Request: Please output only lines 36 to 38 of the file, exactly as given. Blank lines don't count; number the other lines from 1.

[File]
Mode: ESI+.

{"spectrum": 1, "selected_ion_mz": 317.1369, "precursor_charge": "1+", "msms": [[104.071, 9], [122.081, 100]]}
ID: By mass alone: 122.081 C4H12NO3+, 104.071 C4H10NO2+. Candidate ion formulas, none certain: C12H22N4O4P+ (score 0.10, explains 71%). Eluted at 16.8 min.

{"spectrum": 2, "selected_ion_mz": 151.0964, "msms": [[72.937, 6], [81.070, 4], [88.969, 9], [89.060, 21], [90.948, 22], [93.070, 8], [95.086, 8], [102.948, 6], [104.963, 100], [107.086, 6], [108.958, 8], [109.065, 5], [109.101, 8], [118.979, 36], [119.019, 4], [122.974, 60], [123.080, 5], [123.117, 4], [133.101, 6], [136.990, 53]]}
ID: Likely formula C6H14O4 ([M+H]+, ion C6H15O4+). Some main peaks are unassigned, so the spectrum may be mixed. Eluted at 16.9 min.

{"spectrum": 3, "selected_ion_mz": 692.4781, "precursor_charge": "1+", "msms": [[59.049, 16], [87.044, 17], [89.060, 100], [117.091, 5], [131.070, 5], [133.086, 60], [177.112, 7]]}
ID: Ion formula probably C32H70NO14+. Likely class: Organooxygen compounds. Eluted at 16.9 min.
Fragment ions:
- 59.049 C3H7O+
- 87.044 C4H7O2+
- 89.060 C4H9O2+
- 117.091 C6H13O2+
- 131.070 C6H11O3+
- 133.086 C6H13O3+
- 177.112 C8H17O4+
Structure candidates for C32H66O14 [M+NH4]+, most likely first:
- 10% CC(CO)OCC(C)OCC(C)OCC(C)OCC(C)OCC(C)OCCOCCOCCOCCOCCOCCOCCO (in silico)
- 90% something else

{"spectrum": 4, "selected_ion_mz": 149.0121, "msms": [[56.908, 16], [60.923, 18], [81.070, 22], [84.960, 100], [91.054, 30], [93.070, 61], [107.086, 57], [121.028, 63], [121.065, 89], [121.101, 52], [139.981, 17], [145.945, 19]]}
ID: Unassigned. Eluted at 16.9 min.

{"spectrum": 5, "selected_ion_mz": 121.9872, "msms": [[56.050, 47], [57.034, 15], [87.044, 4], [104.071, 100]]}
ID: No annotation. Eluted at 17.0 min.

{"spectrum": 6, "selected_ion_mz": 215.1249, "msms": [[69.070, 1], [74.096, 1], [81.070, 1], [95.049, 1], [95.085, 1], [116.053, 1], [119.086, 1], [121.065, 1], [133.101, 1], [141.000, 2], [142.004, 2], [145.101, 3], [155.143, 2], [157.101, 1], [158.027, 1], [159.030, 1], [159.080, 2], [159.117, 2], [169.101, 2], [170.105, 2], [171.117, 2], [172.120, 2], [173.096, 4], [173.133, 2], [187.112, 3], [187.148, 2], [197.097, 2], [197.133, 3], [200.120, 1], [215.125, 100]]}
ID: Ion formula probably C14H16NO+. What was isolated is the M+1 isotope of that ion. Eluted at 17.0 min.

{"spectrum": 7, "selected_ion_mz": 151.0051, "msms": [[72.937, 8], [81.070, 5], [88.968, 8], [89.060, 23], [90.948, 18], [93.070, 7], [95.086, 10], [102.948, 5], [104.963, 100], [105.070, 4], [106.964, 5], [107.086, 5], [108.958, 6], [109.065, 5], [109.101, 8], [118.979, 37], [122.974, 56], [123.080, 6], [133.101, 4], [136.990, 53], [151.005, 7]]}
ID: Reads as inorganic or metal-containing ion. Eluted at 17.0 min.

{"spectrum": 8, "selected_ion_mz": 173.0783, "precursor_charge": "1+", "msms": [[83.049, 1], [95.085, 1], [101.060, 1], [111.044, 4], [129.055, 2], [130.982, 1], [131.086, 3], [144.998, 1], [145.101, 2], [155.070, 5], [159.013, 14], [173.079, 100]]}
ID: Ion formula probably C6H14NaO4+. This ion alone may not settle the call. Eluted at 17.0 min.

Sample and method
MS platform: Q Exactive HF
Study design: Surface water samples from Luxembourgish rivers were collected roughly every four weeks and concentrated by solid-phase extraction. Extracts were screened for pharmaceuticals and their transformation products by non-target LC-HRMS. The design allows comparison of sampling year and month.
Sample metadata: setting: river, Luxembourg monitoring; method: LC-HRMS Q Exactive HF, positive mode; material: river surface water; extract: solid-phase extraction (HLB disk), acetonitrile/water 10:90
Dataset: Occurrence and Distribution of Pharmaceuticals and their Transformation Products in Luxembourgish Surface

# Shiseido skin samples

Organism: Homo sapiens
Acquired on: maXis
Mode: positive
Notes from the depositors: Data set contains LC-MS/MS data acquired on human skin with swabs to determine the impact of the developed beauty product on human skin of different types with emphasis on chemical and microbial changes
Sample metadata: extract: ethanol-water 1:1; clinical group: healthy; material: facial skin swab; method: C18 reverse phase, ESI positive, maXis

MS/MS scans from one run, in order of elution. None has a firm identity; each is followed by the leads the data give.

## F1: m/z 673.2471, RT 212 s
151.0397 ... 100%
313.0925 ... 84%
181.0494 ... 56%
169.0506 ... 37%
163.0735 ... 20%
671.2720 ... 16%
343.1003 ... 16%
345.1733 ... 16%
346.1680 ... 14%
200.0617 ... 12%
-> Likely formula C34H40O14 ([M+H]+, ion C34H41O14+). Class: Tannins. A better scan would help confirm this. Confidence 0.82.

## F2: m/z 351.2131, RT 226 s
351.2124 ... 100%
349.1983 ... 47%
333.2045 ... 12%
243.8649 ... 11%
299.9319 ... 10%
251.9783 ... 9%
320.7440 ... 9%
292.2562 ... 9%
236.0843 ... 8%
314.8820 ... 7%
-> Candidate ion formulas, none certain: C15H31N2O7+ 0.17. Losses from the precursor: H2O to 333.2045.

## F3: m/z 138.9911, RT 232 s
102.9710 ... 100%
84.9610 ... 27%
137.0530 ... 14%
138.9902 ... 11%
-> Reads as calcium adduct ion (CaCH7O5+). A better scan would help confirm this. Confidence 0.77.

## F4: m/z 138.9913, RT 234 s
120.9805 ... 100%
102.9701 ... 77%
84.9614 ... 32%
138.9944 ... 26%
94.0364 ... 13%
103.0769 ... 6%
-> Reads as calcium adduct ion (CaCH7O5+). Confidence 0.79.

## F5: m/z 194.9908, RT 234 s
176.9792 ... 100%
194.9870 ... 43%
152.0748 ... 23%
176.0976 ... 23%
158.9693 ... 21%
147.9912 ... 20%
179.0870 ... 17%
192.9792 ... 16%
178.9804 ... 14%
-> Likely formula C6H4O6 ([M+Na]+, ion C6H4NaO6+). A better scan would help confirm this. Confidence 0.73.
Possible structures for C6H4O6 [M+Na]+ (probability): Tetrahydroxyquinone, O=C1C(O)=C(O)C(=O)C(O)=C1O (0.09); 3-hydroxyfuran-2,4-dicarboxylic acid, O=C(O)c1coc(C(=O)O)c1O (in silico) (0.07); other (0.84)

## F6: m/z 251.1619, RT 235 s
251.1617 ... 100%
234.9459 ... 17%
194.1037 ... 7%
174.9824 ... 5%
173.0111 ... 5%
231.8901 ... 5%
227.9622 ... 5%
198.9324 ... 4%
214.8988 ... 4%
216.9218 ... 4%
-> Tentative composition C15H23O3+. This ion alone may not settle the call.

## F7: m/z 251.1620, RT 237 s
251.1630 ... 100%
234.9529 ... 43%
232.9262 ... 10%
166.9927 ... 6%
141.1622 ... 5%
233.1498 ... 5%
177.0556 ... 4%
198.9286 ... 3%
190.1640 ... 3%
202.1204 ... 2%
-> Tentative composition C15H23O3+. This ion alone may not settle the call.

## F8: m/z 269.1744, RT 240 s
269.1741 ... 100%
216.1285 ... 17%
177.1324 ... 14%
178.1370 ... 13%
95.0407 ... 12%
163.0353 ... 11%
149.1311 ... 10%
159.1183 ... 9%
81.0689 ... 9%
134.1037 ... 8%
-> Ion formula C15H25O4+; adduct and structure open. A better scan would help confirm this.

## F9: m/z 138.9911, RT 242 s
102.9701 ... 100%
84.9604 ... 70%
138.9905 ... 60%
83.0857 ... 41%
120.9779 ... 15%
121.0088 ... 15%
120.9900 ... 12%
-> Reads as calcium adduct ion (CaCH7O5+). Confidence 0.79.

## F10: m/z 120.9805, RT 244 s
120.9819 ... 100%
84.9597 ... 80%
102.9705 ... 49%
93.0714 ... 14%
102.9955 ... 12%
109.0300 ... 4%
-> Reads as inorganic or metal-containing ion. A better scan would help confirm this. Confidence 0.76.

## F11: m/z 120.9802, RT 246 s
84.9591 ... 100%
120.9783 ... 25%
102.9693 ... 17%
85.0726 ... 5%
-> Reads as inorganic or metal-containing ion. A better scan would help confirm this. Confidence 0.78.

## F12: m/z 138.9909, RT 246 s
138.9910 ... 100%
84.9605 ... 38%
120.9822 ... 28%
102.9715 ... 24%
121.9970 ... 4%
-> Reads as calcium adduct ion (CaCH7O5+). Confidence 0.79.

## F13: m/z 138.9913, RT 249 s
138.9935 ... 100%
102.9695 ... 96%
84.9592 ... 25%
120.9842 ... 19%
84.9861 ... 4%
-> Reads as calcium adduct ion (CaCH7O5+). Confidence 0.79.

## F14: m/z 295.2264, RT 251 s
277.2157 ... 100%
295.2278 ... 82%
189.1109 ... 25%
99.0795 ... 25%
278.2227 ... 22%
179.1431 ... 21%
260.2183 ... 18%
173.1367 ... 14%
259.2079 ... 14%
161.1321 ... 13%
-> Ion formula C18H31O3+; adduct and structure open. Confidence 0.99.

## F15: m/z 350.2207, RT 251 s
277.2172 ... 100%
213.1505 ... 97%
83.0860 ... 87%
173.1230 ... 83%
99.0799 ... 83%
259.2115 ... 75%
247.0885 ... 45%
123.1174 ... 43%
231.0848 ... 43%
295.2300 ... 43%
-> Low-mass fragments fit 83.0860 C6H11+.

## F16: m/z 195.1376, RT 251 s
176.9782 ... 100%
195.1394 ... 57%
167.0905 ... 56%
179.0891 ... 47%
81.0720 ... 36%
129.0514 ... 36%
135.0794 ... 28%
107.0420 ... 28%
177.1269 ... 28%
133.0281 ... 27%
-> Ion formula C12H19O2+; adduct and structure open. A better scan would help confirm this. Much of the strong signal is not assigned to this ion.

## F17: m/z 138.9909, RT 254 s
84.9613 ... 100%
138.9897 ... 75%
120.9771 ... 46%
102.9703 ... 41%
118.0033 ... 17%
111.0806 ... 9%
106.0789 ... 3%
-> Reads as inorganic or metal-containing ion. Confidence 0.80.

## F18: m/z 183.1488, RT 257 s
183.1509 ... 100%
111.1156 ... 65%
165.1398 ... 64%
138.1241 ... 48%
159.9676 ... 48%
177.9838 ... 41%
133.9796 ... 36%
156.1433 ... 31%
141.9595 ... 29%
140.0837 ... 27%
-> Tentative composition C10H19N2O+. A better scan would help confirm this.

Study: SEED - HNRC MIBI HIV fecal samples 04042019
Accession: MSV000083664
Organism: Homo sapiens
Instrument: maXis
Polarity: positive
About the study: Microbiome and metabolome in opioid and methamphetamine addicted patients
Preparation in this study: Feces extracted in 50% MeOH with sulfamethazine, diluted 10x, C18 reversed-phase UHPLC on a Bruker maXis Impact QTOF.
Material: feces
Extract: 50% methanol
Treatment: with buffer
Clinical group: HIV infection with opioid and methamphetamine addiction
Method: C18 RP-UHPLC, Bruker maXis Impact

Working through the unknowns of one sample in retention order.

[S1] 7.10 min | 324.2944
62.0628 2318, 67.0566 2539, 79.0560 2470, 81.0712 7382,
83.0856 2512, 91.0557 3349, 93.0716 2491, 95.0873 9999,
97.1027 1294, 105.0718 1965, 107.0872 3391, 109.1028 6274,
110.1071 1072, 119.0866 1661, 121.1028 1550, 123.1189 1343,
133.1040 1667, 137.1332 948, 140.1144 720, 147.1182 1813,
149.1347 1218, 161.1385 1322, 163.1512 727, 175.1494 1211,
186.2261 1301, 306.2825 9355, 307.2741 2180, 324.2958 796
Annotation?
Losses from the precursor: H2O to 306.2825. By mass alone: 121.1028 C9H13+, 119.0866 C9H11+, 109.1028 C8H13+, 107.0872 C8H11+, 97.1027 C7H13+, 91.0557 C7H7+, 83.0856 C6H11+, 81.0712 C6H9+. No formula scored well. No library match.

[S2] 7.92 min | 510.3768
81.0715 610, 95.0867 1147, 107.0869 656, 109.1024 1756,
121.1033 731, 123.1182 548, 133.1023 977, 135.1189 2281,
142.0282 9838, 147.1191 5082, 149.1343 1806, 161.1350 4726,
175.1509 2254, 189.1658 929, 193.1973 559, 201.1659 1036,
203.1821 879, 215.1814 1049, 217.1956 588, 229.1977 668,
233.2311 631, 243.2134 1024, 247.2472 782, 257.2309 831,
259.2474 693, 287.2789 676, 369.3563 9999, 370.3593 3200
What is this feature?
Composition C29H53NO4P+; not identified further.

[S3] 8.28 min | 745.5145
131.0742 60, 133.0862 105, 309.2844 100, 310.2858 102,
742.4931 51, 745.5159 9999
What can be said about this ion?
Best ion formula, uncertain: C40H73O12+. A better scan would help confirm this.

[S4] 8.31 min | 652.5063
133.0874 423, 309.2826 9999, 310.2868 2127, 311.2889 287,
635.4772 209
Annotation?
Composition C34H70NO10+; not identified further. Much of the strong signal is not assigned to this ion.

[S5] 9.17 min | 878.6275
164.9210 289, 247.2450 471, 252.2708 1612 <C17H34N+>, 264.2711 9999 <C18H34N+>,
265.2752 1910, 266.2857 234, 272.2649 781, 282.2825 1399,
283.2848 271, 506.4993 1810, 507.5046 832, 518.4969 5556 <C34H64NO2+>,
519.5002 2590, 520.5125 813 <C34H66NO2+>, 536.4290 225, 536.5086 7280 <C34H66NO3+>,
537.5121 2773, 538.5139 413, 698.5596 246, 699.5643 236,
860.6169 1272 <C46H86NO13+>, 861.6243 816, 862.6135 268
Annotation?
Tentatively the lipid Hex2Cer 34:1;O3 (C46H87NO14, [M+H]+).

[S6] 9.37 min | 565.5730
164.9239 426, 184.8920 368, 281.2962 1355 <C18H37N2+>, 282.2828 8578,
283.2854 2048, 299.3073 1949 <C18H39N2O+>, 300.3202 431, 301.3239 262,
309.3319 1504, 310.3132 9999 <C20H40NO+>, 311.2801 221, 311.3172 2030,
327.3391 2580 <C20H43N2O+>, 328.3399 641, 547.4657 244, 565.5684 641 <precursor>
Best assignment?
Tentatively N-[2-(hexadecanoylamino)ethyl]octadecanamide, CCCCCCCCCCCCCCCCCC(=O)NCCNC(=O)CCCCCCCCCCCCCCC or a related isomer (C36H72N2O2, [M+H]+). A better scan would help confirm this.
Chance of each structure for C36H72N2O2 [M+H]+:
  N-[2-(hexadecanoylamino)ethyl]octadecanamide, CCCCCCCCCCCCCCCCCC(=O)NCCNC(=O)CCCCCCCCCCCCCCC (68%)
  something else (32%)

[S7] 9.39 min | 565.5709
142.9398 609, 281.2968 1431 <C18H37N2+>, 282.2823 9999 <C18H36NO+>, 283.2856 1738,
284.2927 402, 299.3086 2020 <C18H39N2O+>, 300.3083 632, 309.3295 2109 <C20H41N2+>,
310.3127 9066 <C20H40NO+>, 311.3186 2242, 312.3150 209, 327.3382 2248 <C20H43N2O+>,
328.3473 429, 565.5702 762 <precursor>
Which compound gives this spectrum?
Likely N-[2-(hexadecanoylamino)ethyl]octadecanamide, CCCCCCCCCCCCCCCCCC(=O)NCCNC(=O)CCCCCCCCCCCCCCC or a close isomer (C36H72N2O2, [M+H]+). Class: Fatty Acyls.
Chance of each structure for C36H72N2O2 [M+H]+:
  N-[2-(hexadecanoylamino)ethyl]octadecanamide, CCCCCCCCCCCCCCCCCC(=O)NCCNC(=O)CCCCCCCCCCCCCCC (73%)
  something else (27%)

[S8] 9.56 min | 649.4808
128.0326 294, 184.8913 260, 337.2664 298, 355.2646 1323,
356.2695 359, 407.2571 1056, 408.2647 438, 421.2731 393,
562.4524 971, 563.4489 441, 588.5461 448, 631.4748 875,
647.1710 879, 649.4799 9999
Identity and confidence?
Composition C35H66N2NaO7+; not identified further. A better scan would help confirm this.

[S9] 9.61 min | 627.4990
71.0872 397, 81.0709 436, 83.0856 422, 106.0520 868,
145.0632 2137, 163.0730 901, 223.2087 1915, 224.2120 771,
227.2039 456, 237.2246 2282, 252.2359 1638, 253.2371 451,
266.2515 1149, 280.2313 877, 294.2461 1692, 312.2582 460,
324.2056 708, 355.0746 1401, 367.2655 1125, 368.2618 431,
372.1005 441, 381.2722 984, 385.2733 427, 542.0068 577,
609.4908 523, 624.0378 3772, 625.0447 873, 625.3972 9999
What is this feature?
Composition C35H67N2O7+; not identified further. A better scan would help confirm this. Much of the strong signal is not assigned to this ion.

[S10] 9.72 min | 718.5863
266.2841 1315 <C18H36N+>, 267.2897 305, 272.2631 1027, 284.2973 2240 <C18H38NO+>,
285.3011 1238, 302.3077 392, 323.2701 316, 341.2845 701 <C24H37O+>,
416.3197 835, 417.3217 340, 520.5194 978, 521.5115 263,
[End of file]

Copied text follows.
Acquired on: maXis
Mode: positive
Notes from the depositors: Data set contains LC-MS/MS data acquired on human skin with swabs to determine the impact of the developed beauty product on human skin of different types with emphasis on chemical and microbial changes